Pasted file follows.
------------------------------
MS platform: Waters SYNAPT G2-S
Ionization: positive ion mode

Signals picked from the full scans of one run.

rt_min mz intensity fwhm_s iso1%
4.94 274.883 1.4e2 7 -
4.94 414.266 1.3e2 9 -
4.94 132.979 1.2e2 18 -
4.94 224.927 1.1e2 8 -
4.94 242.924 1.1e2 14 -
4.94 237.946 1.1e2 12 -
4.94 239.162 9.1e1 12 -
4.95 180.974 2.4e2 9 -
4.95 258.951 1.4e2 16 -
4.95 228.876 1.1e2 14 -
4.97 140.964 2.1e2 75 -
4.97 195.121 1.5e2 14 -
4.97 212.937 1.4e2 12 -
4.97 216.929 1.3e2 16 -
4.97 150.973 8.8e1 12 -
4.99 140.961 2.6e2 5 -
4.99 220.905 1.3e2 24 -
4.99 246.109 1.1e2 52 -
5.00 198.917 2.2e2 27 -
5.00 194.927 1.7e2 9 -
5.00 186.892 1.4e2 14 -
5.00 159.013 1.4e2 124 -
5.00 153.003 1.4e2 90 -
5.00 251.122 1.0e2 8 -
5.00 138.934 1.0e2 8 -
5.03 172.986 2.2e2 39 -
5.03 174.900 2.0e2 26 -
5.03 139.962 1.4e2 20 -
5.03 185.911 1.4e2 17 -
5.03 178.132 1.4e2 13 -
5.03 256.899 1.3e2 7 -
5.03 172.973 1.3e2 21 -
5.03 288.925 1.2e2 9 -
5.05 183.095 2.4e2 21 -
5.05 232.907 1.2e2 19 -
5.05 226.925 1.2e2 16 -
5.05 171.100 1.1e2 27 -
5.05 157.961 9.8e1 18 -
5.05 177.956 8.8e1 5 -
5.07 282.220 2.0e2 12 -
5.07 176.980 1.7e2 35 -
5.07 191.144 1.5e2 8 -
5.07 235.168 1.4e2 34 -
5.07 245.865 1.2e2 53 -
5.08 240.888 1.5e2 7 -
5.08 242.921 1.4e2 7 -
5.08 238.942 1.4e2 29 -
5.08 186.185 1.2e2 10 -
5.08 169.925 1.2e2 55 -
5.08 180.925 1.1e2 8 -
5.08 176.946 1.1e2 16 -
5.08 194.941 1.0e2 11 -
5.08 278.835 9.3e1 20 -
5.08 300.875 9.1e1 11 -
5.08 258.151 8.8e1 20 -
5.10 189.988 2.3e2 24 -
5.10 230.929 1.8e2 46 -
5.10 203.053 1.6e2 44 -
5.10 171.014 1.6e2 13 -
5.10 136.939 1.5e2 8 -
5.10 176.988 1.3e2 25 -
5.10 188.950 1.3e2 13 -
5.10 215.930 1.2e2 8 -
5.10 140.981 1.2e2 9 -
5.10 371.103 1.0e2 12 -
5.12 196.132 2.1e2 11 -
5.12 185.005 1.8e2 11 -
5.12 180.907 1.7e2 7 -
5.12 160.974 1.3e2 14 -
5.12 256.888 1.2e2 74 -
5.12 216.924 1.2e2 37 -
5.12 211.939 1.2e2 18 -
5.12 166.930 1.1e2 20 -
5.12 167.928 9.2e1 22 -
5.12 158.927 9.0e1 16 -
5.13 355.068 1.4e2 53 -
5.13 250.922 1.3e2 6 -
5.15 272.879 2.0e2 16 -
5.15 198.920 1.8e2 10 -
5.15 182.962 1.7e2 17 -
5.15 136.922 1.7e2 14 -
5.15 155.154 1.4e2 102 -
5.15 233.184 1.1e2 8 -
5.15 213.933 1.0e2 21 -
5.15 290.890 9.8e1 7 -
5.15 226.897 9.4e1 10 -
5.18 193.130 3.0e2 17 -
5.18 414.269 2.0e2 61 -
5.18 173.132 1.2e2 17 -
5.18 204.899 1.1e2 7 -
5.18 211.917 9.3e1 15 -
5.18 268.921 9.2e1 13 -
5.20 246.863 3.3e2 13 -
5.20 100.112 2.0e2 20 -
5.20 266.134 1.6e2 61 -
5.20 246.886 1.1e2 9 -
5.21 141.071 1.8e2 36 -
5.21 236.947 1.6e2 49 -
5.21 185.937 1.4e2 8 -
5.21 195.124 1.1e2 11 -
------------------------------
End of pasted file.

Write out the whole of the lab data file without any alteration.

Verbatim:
MS platform: Waters SYNAPT G2-S
Ionization: positive ion mode

Signals picked from the full scans of one run.

rt_min mz intensity fwhm_s iso1%
4.94 274.883 1.4e2 7 -
4.94 414.266 1.3e2 9 -
4.94 132.979 1.2e2 18 -
4.94 224.927 1.1e2 8 -
4.94 242.924 1.1e2 14 -
4.94 237.946 1.1e2 12 -
4.94 239.162 9.1e1 12 -
4.95 180.974 2.4e2 9 -
4.95 258.951 1.4e2 16 -
4.95 228.876 1.1e2 14 -
4.97 140.964 2.1e2 75 -
4.97 195.121 1.5e2 14 -
4.97 212.937 1.4e2 12 -
4.97 216.929 1.3e2 16 -
4.97 150.973 8.8e1 12 -
4.99 140.961 2.6e2 5 -
4.99 220.905 1.3e2 24 -
4.99 246.109 1.1e2 52 -
5.00 198.917 2.2e2 27 -
5.00 194.927 1.7e2 9 -
5.00 186.892 1.4e2 14 -
5.00 159.013 1.4e2 124 -
5.00 153.003 1.4e2 90 -
5.00 251.122 1.0e2 8 -
5.00 138.934 1.0e2 8 -
5.03 172.986 2.2e2 39 -
5.03 174.900 2.0e2 26 -
5.03 139.962 1.4e2 20 -
5.03 185.911 1.4e2 17 -
5.03 178.132 1.4e2 13 -
5.03 256.899 1.3e2 7 -
5.03 172.973 1.3e2 21 -
5.03 288.925 1.2e2 9 -
5.05 183.095 2.4e2 21 -
5.05 232.907 1.2e2 19 -
5.05 226.925 1.2e2 16 -
5.05 171.100 1.1e2 27 -
5.05 157.961 9.8e1 18 -
5.05 177.956 8.8e1 5 -
5.07 282.220 2.0e2 12 -
5.07 176.980 1.7e2 35 -
5.07 191.144 1.5e2 8 -
5.07 235.168 1.4e2 34 -
5.07 245.865 1.2e2 53 -
5.08 240.888 1.5e2 7 -
5.08 242.921 1.4e2 7 -
5.08 238.942 1.4e2 29 -
5.08 186.185 1.2e2 10 -
5.08 169.925 1.2e2 55 -
5.08 180.925 1.1e2 8 -
5.08 176.946 1.1e2 16 -
5.08 194.941 1.0e2 11 -
5.08 278.835 9.3e1 20 -
5.08 300.875 9.1e1 11 -
5.08 258.151 8.8e1 20 -
5.10 189.988 2.3e2 24 -
5.10 230.929 1.8e2 46 -
5.10 203.053 1.6e2 44 -
5.10 171.014 1.6e2 13 -
5.10 136.939 1.5e2 8 -
5.10 176.988 1.3e2 25 -
5.10 188.950 1.3e2 13 -
5.10 215.930 1.2e2 8 -
5.10 140.981 1.2e2 9 -
5.10 371.103 1.0e2 12 -
5.12 196.132 2.1e2 11 -
5.12 185.005 1.8e2 11 -
5.12 180.907 1.7e2 7 -
5.12 160.974 1.3e2 14 -
5.12 256.888 1.2e2 74 -
5.12 216.924 1.2e2 37 -
5.12 211.939 1.2e2 18 -
5.12 166.930 1.1e2 20 -
5.12 167.928 9.2e1 22 -
5.12 158.927 9.0e1 16 -
5.13 355.068 1.4e2 53 -
5.13 250.922 1.3e2 6 -
5.15 272.879 2.0e2 16 -
5.15 198.920 1.8e2 10 -
5.15 182.962 1.7e2 17 -
5.15 136.922 1.7e2 14 -
5.15 155.154 1.4e2 102 -
5.15 233.184 1.1e2 8 -
5.15 213.933 1.0e2 21 -
5.15 290.890 9.8e1 7 -
5.15 226.897 9.4e1 10 -
5.18 193.130 3.0e2 17 -
5.18 414.269 2.0e2 61 -
5.18 173.132 1.2e2 17 -
5.18 204.899 1.1e2 7 -
5.18 211.917 9.3e1 15 -
5.18 268.921 9.2e1 13 -
5.20 246.863 3.3e2 13 -
5.20 100.112 2.0e2 20 -
5.20 266.134 1.6e2 61 -
5.20 246.886 1.1e2 9 -
5.21 141.071 1.8e2 36 -
5.21 236.947 1.6e2 49 -
5.21 185.937 1.4e2 8 -
5.21 195.124 1.1e2 11 -